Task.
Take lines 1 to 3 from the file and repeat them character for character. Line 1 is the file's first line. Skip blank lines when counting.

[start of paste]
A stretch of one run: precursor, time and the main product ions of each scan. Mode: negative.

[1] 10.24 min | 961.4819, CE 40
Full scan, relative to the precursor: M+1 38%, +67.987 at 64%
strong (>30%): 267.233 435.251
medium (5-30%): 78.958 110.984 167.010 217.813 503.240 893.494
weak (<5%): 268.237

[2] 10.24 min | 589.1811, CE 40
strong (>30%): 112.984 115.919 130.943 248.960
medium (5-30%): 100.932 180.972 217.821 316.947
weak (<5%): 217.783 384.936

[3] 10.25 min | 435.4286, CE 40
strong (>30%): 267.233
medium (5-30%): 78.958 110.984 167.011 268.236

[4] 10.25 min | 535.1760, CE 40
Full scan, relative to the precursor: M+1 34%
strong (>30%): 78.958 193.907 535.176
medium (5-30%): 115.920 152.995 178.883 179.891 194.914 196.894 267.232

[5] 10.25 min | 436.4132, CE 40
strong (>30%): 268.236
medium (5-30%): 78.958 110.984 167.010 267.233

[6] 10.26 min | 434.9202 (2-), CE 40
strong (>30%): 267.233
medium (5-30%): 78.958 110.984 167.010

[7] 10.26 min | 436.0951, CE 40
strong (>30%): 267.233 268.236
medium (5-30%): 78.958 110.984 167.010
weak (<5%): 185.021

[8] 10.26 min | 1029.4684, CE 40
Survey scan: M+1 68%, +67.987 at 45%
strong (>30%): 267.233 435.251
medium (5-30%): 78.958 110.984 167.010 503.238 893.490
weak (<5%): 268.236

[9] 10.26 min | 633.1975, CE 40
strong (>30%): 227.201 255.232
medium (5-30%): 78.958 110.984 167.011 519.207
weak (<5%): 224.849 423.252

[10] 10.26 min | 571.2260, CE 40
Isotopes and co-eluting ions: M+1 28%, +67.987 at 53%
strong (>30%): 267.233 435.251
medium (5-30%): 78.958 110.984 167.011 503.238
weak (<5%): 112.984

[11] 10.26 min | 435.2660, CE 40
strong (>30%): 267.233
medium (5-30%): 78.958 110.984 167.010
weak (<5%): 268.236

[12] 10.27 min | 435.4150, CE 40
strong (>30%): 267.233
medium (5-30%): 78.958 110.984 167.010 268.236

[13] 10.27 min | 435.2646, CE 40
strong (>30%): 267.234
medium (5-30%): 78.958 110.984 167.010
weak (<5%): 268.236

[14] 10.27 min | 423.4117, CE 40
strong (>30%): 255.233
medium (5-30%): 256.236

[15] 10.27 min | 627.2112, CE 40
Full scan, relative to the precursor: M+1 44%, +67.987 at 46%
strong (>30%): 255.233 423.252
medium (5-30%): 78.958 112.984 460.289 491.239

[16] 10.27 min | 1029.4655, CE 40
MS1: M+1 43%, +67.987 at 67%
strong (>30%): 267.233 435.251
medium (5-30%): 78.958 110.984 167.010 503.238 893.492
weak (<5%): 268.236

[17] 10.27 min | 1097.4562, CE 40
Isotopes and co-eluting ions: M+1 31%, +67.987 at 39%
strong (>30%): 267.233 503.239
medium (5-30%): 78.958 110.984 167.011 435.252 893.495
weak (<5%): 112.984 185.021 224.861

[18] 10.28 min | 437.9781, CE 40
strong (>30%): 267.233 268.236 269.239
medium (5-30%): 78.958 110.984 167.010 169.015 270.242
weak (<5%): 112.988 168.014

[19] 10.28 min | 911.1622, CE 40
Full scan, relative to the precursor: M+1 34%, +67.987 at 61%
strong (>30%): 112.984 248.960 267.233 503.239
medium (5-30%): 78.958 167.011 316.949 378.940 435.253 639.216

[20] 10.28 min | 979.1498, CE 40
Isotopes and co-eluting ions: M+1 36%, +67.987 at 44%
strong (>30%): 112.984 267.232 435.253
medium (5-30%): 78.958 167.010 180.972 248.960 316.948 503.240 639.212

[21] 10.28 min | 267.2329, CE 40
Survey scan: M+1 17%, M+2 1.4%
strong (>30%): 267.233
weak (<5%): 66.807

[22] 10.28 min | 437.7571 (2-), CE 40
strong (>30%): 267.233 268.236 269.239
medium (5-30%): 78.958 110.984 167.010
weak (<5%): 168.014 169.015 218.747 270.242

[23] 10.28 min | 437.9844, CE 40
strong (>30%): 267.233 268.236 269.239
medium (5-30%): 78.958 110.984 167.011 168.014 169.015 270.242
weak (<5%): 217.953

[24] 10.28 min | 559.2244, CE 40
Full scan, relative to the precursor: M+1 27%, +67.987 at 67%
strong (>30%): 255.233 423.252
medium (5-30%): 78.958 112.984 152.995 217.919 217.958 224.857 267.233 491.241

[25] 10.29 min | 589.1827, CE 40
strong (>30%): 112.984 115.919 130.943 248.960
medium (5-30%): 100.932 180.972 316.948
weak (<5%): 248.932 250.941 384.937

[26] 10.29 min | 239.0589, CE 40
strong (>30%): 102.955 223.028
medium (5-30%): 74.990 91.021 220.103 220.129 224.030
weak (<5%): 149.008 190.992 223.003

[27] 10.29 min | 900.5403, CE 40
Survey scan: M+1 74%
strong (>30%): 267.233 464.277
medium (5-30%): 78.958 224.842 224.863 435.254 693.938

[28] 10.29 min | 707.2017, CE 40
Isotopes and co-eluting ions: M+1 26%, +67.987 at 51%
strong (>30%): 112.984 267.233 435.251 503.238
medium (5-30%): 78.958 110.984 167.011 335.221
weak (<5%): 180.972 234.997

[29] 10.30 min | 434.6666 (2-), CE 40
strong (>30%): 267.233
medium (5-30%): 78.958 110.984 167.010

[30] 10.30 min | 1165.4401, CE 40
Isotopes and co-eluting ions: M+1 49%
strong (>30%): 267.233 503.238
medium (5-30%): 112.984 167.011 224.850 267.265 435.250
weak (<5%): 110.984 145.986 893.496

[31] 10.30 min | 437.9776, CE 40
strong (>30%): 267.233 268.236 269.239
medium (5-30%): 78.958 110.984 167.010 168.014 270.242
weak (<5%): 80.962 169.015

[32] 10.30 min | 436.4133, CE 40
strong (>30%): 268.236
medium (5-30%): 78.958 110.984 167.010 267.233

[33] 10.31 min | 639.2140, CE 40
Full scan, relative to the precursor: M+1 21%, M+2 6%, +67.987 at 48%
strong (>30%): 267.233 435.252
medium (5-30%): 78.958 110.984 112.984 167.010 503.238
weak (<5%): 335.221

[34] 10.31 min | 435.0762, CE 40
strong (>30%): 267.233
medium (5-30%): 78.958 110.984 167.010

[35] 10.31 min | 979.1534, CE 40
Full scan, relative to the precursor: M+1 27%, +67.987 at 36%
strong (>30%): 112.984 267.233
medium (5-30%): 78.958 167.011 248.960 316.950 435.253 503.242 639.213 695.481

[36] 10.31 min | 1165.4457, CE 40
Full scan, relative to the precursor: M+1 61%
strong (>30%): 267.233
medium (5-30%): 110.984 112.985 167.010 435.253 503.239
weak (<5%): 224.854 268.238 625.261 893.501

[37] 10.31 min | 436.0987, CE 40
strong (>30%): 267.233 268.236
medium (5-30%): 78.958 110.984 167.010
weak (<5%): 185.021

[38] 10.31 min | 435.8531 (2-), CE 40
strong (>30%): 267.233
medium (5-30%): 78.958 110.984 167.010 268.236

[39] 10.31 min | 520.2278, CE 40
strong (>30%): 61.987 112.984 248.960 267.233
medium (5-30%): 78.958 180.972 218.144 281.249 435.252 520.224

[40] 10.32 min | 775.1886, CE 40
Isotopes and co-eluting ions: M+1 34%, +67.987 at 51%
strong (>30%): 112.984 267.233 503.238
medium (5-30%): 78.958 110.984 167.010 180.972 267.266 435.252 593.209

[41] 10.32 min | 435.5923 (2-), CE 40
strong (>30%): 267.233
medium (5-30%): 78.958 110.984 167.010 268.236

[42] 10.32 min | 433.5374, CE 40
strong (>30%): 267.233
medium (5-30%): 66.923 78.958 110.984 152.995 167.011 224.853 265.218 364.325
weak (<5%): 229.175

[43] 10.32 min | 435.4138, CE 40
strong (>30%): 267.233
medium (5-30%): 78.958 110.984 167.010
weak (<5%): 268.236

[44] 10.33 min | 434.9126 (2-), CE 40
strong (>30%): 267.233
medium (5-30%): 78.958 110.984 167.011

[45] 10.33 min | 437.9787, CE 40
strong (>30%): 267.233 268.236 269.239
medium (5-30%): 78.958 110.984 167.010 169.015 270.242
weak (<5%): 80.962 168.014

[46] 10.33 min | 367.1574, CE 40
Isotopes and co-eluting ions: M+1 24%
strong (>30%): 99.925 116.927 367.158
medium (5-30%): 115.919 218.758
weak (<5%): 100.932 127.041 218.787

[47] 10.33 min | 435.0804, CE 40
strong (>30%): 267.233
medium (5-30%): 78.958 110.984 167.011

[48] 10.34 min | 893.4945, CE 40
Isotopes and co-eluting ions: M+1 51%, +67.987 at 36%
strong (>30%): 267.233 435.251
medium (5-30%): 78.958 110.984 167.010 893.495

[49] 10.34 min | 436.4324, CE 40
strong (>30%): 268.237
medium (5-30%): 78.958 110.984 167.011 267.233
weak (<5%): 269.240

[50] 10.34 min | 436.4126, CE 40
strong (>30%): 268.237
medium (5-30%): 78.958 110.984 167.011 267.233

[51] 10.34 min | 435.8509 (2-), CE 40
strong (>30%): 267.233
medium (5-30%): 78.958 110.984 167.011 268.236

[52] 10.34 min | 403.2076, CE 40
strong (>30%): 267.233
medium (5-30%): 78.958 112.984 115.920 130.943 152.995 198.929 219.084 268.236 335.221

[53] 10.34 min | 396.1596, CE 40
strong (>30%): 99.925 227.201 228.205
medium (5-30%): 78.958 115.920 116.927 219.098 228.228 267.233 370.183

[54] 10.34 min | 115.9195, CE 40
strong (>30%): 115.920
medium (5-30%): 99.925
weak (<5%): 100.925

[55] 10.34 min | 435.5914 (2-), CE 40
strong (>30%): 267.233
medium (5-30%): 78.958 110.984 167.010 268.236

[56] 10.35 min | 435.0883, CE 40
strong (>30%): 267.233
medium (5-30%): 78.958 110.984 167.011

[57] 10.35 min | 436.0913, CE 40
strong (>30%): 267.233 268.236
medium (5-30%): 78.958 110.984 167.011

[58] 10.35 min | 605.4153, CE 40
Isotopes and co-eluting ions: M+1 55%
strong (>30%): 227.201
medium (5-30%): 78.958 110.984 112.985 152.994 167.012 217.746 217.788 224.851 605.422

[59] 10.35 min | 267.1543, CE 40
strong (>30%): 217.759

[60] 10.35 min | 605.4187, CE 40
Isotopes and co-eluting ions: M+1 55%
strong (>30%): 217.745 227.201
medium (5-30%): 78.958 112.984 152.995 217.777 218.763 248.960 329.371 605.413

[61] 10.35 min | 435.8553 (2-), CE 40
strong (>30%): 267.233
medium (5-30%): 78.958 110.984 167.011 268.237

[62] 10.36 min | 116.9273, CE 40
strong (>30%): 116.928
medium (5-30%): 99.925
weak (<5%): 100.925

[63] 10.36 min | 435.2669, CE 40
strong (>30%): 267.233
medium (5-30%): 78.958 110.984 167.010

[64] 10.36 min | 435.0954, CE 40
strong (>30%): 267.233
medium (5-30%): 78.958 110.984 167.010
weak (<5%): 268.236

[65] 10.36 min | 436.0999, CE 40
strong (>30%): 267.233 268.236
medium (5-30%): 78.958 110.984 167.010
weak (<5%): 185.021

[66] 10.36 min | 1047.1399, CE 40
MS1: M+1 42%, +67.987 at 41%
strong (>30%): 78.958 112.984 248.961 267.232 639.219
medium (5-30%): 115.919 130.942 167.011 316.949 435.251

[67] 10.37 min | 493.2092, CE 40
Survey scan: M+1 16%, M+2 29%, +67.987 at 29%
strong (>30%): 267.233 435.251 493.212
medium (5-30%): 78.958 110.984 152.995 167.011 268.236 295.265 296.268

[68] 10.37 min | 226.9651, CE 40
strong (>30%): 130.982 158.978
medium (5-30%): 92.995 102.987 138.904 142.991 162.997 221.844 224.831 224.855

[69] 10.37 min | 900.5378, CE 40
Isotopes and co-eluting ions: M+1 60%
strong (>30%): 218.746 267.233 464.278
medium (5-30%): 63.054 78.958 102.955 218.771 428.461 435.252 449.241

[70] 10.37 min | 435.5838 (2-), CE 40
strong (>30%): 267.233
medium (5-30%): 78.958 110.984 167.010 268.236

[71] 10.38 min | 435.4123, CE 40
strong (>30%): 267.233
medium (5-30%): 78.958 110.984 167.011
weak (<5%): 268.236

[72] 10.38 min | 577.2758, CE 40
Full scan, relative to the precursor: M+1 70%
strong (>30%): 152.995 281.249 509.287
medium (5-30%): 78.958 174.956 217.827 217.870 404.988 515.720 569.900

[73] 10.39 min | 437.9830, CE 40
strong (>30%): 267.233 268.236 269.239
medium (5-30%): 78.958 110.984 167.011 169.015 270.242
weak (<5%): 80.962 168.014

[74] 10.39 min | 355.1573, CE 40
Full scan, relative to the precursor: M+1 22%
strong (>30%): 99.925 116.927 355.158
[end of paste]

A stretch of one run: precursor, time and the main product ions of each scan. Mode: negative.

[1] 10.24 min | 961.4819, CE 40
Full scan, relative to the precursor: M+1 38%, +67.987 at 64%